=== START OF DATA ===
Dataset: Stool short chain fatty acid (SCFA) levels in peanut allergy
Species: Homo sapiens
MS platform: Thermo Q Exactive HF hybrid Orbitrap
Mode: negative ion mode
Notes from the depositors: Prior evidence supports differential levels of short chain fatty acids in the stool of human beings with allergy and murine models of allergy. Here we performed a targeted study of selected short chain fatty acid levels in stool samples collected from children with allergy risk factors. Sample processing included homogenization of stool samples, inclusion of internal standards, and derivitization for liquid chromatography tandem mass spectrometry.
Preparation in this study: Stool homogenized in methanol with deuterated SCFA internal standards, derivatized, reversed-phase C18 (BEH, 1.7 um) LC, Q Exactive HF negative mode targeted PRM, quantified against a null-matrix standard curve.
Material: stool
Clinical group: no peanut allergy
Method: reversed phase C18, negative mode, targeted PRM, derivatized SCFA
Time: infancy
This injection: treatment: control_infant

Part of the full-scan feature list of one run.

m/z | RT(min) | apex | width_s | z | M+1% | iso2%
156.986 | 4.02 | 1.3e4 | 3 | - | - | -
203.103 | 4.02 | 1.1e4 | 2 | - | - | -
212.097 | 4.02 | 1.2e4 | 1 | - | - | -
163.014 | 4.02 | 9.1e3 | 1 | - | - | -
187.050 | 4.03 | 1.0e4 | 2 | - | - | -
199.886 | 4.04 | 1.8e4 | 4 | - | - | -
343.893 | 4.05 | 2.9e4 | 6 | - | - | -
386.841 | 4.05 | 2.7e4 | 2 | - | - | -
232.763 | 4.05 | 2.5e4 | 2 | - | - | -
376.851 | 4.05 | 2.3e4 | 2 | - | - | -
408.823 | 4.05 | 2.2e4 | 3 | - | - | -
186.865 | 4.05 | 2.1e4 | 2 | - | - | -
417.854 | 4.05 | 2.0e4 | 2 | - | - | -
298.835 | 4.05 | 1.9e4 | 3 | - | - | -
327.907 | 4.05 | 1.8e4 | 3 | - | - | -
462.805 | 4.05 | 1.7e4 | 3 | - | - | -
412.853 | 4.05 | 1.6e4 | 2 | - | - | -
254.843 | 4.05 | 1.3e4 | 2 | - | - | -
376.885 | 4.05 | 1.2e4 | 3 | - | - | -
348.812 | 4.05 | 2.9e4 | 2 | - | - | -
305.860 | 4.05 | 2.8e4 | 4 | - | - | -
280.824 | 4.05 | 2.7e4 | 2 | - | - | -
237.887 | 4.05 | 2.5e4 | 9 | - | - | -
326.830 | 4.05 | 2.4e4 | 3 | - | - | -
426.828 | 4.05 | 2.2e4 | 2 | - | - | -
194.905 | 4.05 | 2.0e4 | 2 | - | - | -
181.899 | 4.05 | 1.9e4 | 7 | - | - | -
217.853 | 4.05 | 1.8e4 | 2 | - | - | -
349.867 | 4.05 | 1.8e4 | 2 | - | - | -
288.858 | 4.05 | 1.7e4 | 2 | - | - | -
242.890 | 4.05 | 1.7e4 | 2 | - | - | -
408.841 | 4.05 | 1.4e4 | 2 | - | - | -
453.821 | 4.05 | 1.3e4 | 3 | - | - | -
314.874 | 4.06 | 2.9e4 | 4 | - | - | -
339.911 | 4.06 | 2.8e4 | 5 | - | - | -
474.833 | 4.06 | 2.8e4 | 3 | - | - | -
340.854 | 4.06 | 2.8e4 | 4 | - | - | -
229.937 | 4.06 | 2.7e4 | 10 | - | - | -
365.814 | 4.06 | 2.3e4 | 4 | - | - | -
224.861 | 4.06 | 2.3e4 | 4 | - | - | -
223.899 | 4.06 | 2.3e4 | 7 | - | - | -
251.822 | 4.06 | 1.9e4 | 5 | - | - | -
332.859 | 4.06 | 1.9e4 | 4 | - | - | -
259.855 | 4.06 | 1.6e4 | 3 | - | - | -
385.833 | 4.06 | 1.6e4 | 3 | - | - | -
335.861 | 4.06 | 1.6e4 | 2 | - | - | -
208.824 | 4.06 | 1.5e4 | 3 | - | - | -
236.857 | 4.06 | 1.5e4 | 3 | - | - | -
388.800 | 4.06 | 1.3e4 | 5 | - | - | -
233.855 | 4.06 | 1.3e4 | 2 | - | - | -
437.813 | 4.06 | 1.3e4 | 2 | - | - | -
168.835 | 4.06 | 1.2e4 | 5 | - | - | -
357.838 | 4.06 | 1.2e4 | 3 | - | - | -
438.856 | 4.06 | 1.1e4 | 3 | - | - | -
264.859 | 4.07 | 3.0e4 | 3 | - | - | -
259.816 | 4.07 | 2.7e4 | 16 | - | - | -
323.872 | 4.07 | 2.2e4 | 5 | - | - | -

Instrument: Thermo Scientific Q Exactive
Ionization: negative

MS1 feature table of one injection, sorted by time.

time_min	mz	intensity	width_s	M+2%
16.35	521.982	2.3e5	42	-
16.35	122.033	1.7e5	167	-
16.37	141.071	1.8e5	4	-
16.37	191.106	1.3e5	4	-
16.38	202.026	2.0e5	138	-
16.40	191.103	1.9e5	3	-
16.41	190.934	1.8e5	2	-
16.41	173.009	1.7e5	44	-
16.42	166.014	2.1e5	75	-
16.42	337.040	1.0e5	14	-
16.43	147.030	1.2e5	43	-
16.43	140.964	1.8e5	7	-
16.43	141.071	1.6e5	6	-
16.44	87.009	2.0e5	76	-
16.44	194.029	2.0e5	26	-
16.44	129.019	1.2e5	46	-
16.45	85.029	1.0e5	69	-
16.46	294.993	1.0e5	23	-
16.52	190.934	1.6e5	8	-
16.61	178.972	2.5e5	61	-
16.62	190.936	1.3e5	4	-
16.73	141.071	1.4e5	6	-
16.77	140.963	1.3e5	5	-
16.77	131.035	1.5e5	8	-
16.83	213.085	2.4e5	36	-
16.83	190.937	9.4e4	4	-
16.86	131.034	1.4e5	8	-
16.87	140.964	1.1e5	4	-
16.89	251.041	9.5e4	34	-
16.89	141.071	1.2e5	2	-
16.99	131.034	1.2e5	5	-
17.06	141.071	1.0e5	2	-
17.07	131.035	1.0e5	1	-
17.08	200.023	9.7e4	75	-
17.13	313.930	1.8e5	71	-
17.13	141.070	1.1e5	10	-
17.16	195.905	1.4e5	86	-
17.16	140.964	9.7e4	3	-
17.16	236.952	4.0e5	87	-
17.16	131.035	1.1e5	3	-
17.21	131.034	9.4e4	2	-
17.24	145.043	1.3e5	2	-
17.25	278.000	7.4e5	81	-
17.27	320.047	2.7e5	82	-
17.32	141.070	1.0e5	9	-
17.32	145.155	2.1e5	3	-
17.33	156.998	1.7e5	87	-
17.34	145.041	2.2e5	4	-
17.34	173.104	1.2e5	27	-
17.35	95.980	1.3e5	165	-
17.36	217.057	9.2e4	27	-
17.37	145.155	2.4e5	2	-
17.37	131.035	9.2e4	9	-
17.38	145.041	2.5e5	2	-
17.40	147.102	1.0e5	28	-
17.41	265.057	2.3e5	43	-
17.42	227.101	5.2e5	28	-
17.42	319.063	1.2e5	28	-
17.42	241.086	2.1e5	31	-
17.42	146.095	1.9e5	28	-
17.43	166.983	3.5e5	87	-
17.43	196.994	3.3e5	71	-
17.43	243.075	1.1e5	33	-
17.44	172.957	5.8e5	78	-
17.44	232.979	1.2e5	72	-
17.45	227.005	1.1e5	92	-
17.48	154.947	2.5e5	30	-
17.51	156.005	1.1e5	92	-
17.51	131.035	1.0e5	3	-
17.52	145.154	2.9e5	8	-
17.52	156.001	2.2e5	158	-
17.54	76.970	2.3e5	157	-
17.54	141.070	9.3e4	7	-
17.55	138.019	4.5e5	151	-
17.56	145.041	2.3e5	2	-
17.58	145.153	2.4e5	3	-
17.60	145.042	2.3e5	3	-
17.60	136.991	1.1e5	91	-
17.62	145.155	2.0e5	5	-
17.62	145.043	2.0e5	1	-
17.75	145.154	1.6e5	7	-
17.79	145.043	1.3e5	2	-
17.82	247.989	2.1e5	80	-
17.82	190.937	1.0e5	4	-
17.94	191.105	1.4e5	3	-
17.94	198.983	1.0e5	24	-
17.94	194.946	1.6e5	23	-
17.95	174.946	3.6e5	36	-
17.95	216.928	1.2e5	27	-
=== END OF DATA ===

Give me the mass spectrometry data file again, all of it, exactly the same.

Dataset: Stool short chain fatty acid (SCFA) levels in peanut allergy
Species: Homo sapiens
MS platform: Thermo Q Exactive HF hybrid Orbitrap
Mode: negative ion mode
Notes from the depositors: Prior evidence supports differential levels of short chain fatty acids in the stool of human beings with allergy and murine models of allergy. Here we performed a targeted study of selected short chain fatty acid levels in stool samples collected from children with allergy risk factors. Sample processing included homogenization of stool samples, inclusion of internal standards, and derivitization for liquid chromatography tandem mass spectrometry.
Preparation in this study: Stool homogenized in methanol with deuterated SCFA internal standards, derivatized, reversed-phase C18 (BEH, 1.7 um) LC, Q Exactive HF negative mode targeted PRM, quantified against a null-matrix standard curve.
Material: stool
Clinical group: no peanut allergy
Method: reversed phase C18, negative mode, targeted PRM, derivatized SCFA
Time: infancy
This injection: treatment: control_infant

Part of the full-scan feature list of one run.

m/z | RT(min) | apex | width_s | z | M+1% | iso2%
156.986 | 4.02 | 1.3e4 | 3 | - | - | -
203.103 | 4.02 | 1.1e4 | 2 | - | - | -
212.097 | 4.02 | 1.2e4 | 1 | - | - | -
163.014 | 4.02 | 9.1e3 | 1 | - | - | -
187.050 | 4.03 | 1.0e4 | 2 | - | - | -
199.886 | 4.04 | 1.8e4 | 4 | - | - | -
343.893 | 4.05 | 2.9e4 | 6 | - | - | -
386.841 | 4.05 | 2.7e4 | 2 | - | - | -
232.763 | 4.05 | 2.5e4 | 2 | - | - | -
376.851 | 4.05 | 2.3e4 | 2 | - | - | -
408.823 | 4.05 | 2.2e4 | 3 | - | - | -
186.865 | 4.05 | 2.1e4 | 2 | - | - | -
417.854 | 4.05 | 2.0e4 | 2 | - | - | -
298.835 | 4.05 | 1.9e4 | 3 | - | - | -
327.907 | 4.05 | 1.8e4 | 3 | - | - | -
462.805 | 4.05 | 1.7e4 | 3 | - | - | -
412.853 | 4.05 | 1.6e4 | 2 | - | - | -
254.843 | 4.05 | 1.3e4 | 2 | - | - | -
376.885 | 4.05 | 1.2e4 | 3 | - | - | -
348.812 | 4.05 | 2.9e4 | 2 | - | - | -
305.860 | 4.05 | 2.8e4 | 4 | - | - | -
280.824 | 4.05 | 2.7e4 | 2 | - | - | -
237.887 | 4.05 | 2.5e4 | 9 | - | - | -
326.830 | 4.05 | 2.4e4 | 3 | - | - | -
426.828 | 4.05 | 2.2e4 | 2 | - | - | -
194.905 | 4.05 | 2.0e4 | 2 | - | - | -
181.899 | 4.05 | 1.9e4 | 7 | - | - | -
217.853 | 4.05 | 1.8e4 | 2 | - | - | -
349.867 | 4.05 | 1.8e4 | 2 | - | - | -
288.858 | 4.05 | 1.7e4 | 2 | - | - | -
242.890 | 4.05 | 1.7e4 | 2 | - | - | -
408.841 | 4.05 | 1.4e4 | 2 | - | - | -
453.821 | 4.05 | 1.3e4 | 3 | - | - | -
314.874 | 4.06 | 2.9e4 | 4 | - | - | -
339.911 | 4.06 | 2.8e4 | 5 | - | - | -
474.833 | 4.06 | 2.8e4 | 3 | - | - | -
340.854 | 4.06 | 2.8e4 | 4 | - | - | -
229.937 | 4.06 | 2.7e4 | 10 | - | - | -
365.814 | 4.06 | 2.3e4 | 4 | - | - | -
224.861 | 4.06 | 2.3e4 | 4 | - | - | -
223.899 | 4.06 | 2.3e4 | 7 | - | - | -
251.822 | 4.06 | 1.9e4 | 5 | - | - | -
332.859 | 4.06 | 1.9e4 | 4 | - | - | -
259.855 | 4.06 | 1.6e4 | 3 | - | - | -
385.833 | 4.06 | 1.6e4 | 3 | - | - | -
335.861 | 4.06 | 1.6e4 | 2 | - | - | -
208.824 | 4.06 | 1.5e4 | 3 | - | - | -
236.857 | 4.06 | 1.5e4 | 3 | - | - | -
388.800 | 4.06 | 1.3e4 | 5 | - | - | -
233.855 | 4.06 | 1.3e4 | 2 | - | - | -
437.813 | 4.06 | 1.3e4 | 2 | - | - | -
168.835 | 4.06 | 1.2e4 | 5 | - | - | -
357.838 | 4.06 | 1.2e4 | 3 | - | - | -
438.856 | 4.06 | 1.1e4 | 3 | - | - | -
264.859 | 4.07 | 3.0e4 | 3 | - | - | -
259.816 | 4.07 | 2.7e4 | 16 | - | - | -
323.872 | 4.07 | 2.2e4 | 5 | - | - | -

Instrument: Thermo Scientific Q Exactive
Ionization: negative

MS1 feature table of one injection, sorted by time.

time_min	mz	intensity	width_s	M+2%
16.35	521.982	2.3e5	42	-
16.35	122.033	1.7e5	167	-
16.37	141.071	1.8e5	4	-
16.37	191.106	1.3e5	4	-
16.38	202.026	2.0e5	138	-
16.40	191.103	1.9e5	3	-
16.41	190.934	1.8e5	2	-
16.41	173.009	1.7e5	44	-
16.42	166.014	2.1e5	75	-
16.42	337.040	1.0e5	14	-
16.43	147.030	1.2e5	43	-
16.43	140.964	1.8e5	7	-
16.43	141.071	1.6e5	6	-
16.44	87.009	2.0e5	76	-
16.44	194.029	2.0e5	26	-
16.44	129.019	1.2e5	46	-
16.45	85.029	1.0e5	69	-
16.46	294.993	1.0e5	23	-
16.52	190.934	1.6e5	8	-
16.61	178.972	2.5e5	61	-
16.62	190.936	1.3e5	4	-
16.73	141.071	1.4e5	6	-
16.77	140.963	1.3e5	5	-
16.77	131.035	1.5e5	8	-
16.83	213.085	2.4e5	36	-
16.83	190.937	9.4e4	4	-
16.86	131.034	1.4e5	8	-
16.87	140.964	1.1e5	4	-
16.89	251.041	9.5e4	34	-
16.89	141.071	1.2e5	2	-
16.99	131.034	1.2e5	5	-
17.06	141.071	1.0e5	2	-
17.07	131.035	1.0e5	1	-
17.08	200.023	9.7e4	75	-
17.13	313.930	1.8e5	71	-
17.13	141.070	1.1e5	10	-
17.16	195.905	1.4e5	86	-
17.16	140.964	9.7e4	3	-
17.16	236.952	4.0e5	87	-
17.16	131.035	1.1e5	3	-
17.21	131.034	9.4e4	2	-
17.24	145.043	1.3e5	2	-
17.25	278.000	7.4e5	81	-
17.27	320.047	2.7e5	82	-
17.32	141.070	1.0e5	9	-
17.32	145.155	2.1e5	3	-
17.33	156.998	1.7e5	87	-
17.34	145.041	2.2e5	4	-
17.34	173.104	1.2e5	27	-
17.35	95.980	1.3e5	165	-
17.36	217.057	9.2e4	27	-
17.37	145.155	2.4e5	2	-
17.37	131.035	9.2e4	9	-
17.38	145.041	2.5e5	2	-
17.40	147.102	1.0e5	28	-
17.41	265.057	2.3e5	43	-
17.42	227.101	5.2e5	28	-
17.42	319.063	1.2e5	28	-
17.42	241.086	2.1e5	31	-
17.42	146.095	1.9e5	28	-
17.43	166.983	3.5e5	87	-
17.43	196.994	3.3e5	71	-
17.43	243.075	1.1e5	33	-
17.44	172.957	5.8e5	78	-
17.44	232.979	1.2e5	72	-
17.45	227.005	1.1e5	92	-
17.48	154.947	2.5e5	30	-
17.51	156.005	1.1e5	92	-
17.51	131.035	1.0e5	3	-
17.52	145.154	2.9e5	8	-
17.52	156.001	2.2e5	158	-
17.54	76.970	2.3e5	157	-
17.54	141.070	9.3e4	7	-
17.55	138.019	4.5e5	151	-
17.56	145.041	2.3e5	2	-
17.58	145.153	2.4e5	3	-
17.60	145.042	2.3e5	3	-
17.60	136.991	1.1e5	91	-
17.62	145.155	2.0e5	5	-
17.62	145.043	2.0e5	1	-
17.75	145.154	1.6e5	7	-
17.79	145.043	1.3e5	2	-
17.82	247.989	2.1e5	80	-
17.82	190.937	1.0e5	4	-
17.94	191.105	1.4e5	3	-
17.94	198.983	1.0e5	24	-
17.94	194.946	1.6e5	23	-
17.95	174.946	3.6e5	36	-
17.95	216.928	1.2e5	27	-